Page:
OHA’s New Papakilo Database

Nukes near you?

Last week the Office of Hawaiian Affairs announced its creation of the Papakilo Database, a digital library of significant historical and cultural information in Hawai’i. More than three years in the making, this is the first source to integrate more than 225,000 records into a single digital resource. Papakilo collaborates several databases of land and government records, genealogy indexes and historic Hawaiian language newspapers into a single resource.

“The Papakilo Database will be the central repository of all Hawaiian knowledge,” says Clyde Namuo, OHA’s chief executive officer. “The information stored in the database is important to preserve the Hawaiian language, culture and history and lays the foundation for self-determination. This would not have been as robust as it is without the many community partnerships we have formed. We are extremely proud to be a part of this unique resource and extend our deepest gratitude to all those who made this possible.”

This database will save a lot of time for anyone wanting to access these valuable records. Seventy-one thousand records are from Kumu Pono Associates’ Mahele ‘Aina Index, and approximately 53,000 records are from more than 45 different newspapers published in the Hawaiian language that were digitized and made searchable by Awaiaulu and Ho’olaupai Hawaiian Newspaper Resources. In addition, records from the State Inventory of Historic Sites and the State Historic Preservation Department (SHPD) were integrated into Papakilo.

Here is a list of what the Papakilo Database currently includes:

* Environmental Assess-ments/Impact Statements from the 1970s and 1980s

* Hawaiian Genealogy Indexes: Includes marriage records (1826-1929), court records (1848-1915), probate and wills (1852-1916), and citizenship records (Naturalization 1844-1894, Denization 1846-1898, Passports 1845-1874)

* Hawaiian Newspapers: A collection of 48 newspapers published in the Hawaiian language from 1834 to 1937

* Hawaiian Place Names Collection: Compiled from the records of the Boundary Commission and The Board of Commissioners to Quiet Land Titles of the Kingdom of Hawai’i

* Mahele Aina Index: A collection of land records from the Mahele (including the original registration of, and testimony for claims) indexed, and easily accessible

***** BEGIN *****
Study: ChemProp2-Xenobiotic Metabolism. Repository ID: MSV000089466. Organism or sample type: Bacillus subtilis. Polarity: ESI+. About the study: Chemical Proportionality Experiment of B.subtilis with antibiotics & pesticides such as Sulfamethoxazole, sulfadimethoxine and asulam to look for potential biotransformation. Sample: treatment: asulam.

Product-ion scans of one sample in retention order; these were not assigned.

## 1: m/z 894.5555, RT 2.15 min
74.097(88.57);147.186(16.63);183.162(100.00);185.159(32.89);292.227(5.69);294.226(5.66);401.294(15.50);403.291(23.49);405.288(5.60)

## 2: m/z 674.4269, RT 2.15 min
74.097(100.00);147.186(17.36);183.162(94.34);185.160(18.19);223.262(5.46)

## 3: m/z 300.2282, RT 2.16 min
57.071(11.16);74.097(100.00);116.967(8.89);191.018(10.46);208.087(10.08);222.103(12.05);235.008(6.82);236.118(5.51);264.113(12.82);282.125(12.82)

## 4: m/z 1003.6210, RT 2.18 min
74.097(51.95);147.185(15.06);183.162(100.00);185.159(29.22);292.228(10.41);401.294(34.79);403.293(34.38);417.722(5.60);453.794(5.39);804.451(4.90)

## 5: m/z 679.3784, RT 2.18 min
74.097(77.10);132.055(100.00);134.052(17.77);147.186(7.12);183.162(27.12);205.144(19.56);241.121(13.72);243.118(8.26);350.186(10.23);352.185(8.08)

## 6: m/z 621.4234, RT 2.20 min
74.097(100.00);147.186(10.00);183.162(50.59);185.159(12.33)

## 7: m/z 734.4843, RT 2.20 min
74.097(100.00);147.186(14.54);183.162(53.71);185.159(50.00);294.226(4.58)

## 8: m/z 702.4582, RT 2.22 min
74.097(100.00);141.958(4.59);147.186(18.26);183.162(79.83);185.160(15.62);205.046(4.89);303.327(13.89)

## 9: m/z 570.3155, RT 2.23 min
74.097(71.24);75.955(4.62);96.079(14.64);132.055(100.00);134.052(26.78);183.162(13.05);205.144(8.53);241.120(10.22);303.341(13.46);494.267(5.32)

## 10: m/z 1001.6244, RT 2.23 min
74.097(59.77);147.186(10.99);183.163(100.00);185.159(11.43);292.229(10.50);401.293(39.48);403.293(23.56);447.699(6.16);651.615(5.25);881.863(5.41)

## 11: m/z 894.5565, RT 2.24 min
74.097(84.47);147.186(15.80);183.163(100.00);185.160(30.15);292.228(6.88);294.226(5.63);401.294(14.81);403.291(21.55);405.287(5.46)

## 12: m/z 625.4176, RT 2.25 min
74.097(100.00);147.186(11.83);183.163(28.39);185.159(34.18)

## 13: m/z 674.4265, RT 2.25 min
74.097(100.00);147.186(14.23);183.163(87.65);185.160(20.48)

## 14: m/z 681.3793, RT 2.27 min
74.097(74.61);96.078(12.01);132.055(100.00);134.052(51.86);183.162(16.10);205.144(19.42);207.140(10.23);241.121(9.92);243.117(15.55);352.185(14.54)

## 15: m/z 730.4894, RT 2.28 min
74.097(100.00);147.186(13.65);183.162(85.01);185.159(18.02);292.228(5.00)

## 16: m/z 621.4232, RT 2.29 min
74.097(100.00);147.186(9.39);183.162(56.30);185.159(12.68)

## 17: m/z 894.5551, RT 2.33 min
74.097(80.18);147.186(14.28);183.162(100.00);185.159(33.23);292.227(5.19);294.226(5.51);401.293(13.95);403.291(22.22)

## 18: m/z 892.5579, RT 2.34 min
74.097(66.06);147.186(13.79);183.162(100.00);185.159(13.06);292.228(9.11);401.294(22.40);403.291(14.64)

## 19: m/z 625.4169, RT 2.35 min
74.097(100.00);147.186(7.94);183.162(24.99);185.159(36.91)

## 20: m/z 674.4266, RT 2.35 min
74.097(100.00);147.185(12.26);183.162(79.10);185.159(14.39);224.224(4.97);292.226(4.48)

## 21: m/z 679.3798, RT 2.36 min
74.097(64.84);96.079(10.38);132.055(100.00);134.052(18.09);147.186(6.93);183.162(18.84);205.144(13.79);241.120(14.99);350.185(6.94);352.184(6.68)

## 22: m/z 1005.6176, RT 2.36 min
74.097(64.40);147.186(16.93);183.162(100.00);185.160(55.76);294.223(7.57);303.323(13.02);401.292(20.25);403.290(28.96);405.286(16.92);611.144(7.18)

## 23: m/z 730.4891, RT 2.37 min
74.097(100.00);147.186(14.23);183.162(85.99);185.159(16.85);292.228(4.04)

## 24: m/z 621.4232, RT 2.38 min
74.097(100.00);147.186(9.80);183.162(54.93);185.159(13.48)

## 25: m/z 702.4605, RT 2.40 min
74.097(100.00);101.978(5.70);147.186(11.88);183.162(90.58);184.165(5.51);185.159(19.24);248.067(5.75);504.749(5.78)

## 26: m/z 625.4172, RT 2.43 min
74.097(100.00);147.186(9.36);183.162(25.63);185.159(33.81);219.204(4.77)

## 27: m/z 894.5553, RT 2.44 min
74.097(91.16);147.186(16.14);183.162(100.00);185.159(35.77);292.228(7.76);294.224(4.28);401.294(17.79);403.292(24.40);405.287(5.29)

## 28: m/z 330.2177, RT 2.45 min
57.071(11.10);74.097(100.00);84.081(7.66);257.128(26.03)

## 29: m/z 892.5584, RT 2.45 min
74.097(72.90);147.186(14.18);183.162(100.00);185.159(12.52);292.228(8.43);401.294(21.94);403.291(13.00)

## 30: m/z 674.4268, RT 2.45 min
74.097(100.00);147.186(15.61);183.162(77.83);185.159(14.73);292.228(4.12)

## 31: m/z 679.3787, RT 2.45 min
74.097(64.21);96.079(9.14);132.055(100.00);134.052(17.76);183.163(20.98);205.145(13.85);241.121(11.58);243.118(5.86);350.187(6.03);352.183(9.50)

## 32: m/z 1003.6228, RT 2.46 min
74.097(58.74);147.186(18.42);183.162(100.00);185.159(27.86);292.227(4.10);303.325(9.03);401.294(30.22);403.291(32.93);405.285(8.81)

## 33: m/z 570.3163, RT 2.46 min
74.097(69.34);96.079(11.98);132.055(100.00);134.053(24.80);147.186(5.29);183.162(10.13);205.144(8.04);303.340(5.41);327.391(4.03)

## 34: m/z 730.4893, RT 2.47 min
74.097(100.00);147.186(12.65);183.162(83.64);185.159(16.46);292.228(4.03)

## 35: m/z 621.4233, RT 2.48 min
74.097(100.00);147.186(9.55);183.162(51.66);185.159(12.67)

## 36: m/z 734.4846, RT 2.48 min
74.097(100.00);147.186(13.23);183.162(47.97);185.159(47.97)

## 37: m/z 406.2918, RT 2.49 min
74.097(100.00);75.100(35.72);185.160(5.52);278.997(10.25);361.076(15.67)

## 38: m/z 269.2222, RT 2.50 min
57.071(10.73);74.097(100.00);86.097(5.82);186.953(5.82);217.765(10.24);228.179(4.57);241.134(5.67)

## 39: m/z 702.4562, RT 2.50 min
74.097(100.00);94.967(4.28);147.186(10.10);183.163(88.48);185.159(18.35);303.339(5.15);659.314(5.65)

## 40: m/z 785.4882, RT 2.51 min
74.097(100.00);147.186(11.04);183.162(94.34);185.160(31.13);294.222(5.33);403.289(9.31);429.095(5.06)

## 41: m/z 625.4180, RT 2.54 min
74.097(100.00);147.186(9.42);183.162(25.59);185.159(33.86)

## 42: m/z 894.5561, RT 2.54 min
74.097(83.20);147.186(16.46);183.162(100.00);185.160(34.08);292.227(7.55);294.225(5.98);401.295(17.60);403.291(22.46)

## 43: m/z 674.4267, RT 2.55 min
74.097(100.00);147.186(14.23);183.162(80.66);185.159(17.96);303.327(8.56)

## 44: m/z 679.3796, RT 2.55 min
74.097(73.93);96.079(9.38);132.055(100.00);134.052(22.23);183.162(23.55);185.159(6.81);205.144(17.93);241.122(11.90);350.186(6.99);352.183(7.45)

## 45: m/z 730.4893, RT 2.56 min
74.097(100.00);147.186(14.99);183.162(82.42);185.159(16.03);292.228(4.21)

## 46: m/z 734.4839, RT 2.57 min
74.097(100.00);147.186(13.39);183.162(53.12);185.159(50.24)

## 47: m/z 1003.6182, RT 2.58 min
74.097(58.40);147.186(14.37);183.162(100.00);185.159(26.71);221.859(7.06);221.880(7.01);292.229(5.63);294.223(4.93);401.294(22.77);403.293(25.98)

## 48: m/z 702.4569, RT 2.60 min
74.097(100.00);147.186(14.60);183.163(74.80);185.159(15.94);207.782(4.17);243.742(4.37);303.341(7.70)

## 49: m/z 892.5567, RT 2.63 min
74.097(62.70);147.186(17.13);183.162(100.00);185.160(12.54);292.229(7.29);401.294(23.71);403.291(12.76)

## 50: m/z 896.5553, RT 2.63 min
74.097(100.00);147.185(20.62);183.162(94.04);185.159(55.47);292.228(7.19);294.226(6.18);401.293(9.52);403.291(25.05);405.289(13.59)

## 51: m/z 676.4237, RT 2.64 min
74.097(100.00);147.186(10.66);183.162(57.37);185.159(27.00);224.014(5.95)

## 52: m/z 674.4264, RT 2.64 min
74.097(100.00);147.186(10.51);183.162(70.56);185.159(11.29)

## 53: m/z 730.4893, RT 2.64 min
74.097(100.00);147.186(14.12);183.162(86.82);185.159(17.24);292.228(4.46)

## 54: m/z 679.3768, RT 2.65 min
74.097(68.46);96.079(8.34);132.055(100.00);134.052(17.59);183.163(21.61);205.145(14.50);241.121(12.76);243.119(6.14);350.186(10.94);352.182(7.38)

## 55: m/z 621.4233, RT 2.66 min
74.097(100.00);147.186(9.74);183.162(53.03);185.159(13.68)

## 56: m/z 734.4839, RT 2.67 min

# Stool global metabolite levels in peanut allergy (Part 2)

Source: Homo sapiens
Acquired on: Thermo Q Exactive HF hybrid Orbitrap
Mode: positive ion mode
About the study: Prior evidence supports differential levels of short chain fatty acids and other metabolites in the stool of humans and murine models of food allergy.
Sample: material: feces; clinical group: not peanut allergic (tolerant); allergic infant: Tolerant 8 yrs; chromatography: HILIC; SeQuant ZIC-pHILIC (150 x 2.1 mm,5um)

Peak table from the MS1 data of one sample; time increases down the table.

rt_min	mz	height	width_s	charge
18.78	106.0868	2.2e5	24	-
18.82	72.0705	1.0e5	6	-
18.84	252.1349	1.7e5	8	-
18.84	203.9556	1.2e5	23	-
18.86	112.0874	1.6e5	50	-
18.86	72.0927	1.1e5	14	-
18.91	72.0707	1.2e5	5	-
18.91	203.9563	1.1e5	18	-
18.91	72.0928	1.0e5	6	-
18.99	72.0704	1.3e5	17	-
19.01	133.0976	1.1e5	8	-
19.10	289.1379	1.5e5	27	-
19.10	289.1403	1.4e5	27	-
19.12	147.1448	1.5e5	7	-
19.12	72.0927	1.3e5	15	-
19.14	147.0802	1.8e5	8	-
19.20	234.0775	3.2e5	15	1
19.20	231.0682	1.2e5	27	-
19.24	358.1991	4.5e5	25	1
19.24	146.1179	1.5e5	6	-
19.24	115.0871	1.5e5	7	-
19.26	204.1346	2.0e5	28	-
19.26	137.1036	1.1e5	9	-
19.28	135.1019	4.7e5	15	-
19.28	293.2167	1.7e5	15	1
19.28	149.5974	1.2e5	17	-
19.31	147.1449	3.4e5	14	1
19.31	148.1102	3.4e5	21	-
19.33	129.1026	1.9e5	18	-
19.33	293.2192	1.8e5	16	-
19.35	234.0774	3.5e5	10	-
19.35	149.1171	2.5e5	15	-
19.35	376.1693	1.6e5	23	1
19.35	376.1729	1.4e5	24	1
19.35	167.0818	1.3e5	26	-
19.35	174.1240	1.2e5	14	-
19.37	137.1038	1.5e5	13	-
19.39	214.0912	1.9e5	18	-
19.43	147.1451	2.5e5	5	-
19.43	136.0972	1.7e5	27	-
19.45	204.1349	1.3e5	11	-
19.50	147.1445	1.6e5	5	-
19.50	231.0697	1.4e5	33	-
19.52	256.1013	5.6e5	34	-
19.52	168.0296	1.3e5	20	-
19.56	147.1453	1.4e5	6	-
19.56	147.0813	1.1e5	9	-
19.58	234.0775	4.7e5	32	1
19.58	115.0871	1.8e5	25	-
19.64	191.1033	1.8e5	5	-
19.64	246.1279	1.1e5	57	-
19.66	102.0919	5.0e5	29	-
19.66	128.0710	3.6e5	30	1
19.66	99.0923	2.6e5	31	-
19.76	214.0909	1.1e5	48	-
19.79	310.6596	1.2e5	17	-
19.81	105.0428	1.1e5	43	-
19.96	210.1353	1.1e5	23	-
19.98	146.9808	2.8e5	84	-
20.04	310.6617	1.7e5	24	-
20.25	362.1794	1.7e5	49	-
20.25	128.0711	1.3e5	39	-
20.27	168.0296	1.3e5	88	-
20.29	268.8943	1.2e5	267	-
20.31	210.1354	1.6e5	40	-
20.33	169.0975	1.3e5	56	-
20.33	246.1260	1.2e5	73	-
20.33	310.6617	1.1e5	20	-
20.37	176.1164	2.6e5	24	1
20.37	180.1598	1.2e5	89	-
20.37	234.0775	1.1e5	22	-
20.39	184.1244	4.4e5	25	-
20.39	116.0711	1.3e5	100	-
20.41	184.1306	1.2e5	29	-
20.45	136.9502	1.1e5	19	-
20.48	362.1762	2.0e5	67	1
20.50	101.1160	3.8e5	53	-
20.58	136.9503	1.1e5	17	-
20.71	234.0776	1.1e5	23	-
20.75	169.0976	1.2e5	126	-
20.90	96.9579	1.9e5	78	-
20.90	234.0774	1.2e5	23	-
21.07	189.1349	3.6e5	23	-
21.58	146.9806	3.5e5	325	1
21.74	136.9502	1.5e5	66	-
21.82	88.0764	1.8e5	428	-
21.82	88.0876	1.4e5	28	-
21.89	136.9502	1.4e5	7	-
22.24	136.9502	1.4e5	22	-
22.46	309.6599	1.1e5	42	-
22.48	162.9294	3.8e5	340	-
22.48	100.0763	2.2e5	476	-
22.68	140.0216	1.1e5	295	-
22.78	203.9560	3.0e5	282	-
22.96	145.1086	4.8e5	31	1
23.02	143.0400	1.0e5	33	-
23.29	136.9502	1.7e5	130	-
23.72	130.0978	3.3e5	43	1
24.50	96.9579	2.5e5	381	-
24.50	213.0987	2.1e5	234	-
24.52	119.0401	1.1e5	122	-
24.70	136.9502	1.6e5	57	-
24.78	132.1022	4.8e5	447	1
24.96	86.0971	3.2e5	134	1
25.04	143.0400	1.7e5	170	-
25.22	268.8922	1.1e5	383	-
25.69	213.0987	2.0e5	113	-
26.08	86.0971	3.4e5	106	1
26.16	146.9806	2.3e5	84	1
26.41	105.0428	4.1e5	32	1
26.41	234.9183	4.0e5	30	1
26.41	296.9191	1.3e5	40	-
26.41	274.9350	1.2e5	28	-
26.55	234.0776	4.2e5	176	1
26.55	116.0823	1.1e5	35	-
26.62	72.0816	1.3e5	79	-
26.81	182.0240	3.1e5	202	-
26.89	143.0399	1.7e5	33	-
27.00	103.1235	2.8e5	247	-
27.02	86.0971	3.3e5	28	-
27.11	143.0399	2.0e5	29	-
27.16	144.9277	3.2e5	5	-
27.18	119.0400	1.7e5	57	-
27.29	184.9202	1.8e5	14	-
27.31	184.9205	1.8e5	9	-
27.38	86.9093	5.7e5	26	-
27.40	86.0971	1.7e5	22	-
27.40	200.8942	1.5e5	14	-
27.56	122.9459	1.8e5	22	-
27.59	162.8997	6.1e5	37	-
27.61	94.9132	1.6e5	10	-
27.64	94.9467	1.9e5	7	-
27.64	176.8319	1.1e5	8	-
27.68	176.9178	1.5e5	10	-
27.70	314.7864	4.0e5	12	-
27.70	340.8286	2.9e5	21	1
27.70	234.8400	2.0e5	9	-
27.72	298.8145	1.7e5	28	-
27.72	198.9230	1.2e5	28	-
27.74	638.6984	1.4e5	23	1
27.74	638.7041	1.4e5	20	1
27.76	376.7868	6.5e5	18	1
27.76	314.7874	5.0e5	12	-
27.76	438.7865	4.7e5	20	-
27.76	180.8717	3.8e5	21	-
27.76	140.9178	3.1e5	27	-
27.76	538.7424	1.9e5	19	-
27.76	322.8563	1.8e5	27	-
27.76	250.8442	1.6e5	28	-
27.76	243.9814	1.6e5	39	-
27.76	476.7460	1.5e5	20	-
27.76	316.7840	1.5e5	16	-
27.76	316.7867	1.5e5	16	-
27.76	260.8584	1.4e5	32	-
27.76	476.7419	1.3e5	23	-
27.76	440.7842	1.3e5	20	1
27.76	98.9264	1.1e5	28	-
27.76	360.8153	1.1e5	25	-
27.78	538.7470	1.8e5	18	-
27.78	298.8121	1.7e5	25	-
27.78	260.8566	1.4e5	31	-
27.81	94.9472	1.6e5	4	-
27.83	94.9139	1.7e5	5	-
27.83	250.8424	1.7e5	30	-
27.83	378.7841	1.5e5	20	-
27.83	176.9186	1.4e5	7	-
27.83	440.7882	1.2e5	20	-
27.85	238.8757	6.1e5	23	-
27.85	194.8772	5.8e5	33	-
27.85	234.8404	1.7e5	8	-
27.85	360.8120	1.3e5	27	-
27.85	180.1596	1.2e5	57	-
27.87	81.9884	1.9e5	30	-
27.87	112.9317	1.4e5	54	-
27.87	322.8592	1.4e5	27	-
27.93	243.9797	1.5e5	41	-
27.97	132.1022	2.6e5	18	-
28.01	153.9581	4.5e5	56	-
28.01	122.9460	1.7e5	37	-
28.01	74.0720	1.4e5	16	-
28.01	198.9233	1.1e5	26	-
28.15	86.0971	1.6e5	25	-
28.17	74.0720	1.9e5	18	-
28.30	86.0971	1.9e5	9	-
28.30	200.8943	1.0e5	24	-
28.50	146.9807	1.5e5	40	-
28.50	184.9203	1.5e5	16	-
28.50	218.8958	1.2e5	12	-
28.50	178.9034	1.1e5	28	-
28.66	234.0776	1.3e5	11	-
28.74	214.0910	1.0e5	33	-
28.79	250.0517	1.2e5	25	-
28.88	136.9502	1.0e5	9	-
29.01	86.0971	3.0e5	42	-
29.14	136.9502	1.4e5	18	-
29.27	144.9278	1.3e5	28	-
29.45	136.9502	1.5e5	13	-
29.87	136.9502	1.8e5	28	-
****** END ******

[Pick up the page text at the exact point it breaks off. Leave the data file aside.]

* State Inventory of Historic Places

* State Historic Preservation Department’s Index of Reports

* Various digitized reports and maps compiled by OHA

* Ali’i Probate Records: Probate land records from Leleiohoku, Kamehameha IV, Kamehameha V, Lunalilo and Bernice Pauahi Bishop

* Greater Register of Voters: A listing of males who could vote in 1887-1888

* Land Indexes: Correspondence records between Minister of the Interior and lessees

* Names Indexes: Early Hawaiian newspapers that recorded different groups in both English and Hawaiian.

* Vital Statistics Collection: Marriage, Birth, Death, and School Teacher Records from 1826-1929 from Maui, Hawai’i and Oahu

* World War I Service Records

The following will be added in 2012:

* Hawai’i Archaeological Survey Database: Museum Archaeology Index, manuscripts database, photo inventory, map collection, Nualolo Kai and South Point Artifact databases

* Hawaiian Footprint Project: GIS maps and files for Maui, Moloka’i, Lanai and Kaho’olawe that outline specific land uses and agricultural models and relevant sources as meta-data.

Click Chick’s Mobile App of the Week: Nuclear Site Locator

With the recent disaster in Japan, nuclear power plants have been on the minds of many. Yes, there actually is an app for that. The Nuclear Site Locator allows you to locate your current position relative to nuclear power sites and provides information to prepare an emergency evacuation route.

The app features active evacuation ring markers surrounding sites in an emergency state, and with international incidents, two distance zones are indicated (local area and U.S. advisory based). You can search by a known reactor name or country, and photographs of sites are provided as best as possible. Security concerns may prohibit/limit the number displayed.

It’s useful if you’re travelling or have ohana near a nuclear site. It sells for $1.99 on the iTunes App Store and the Android Market.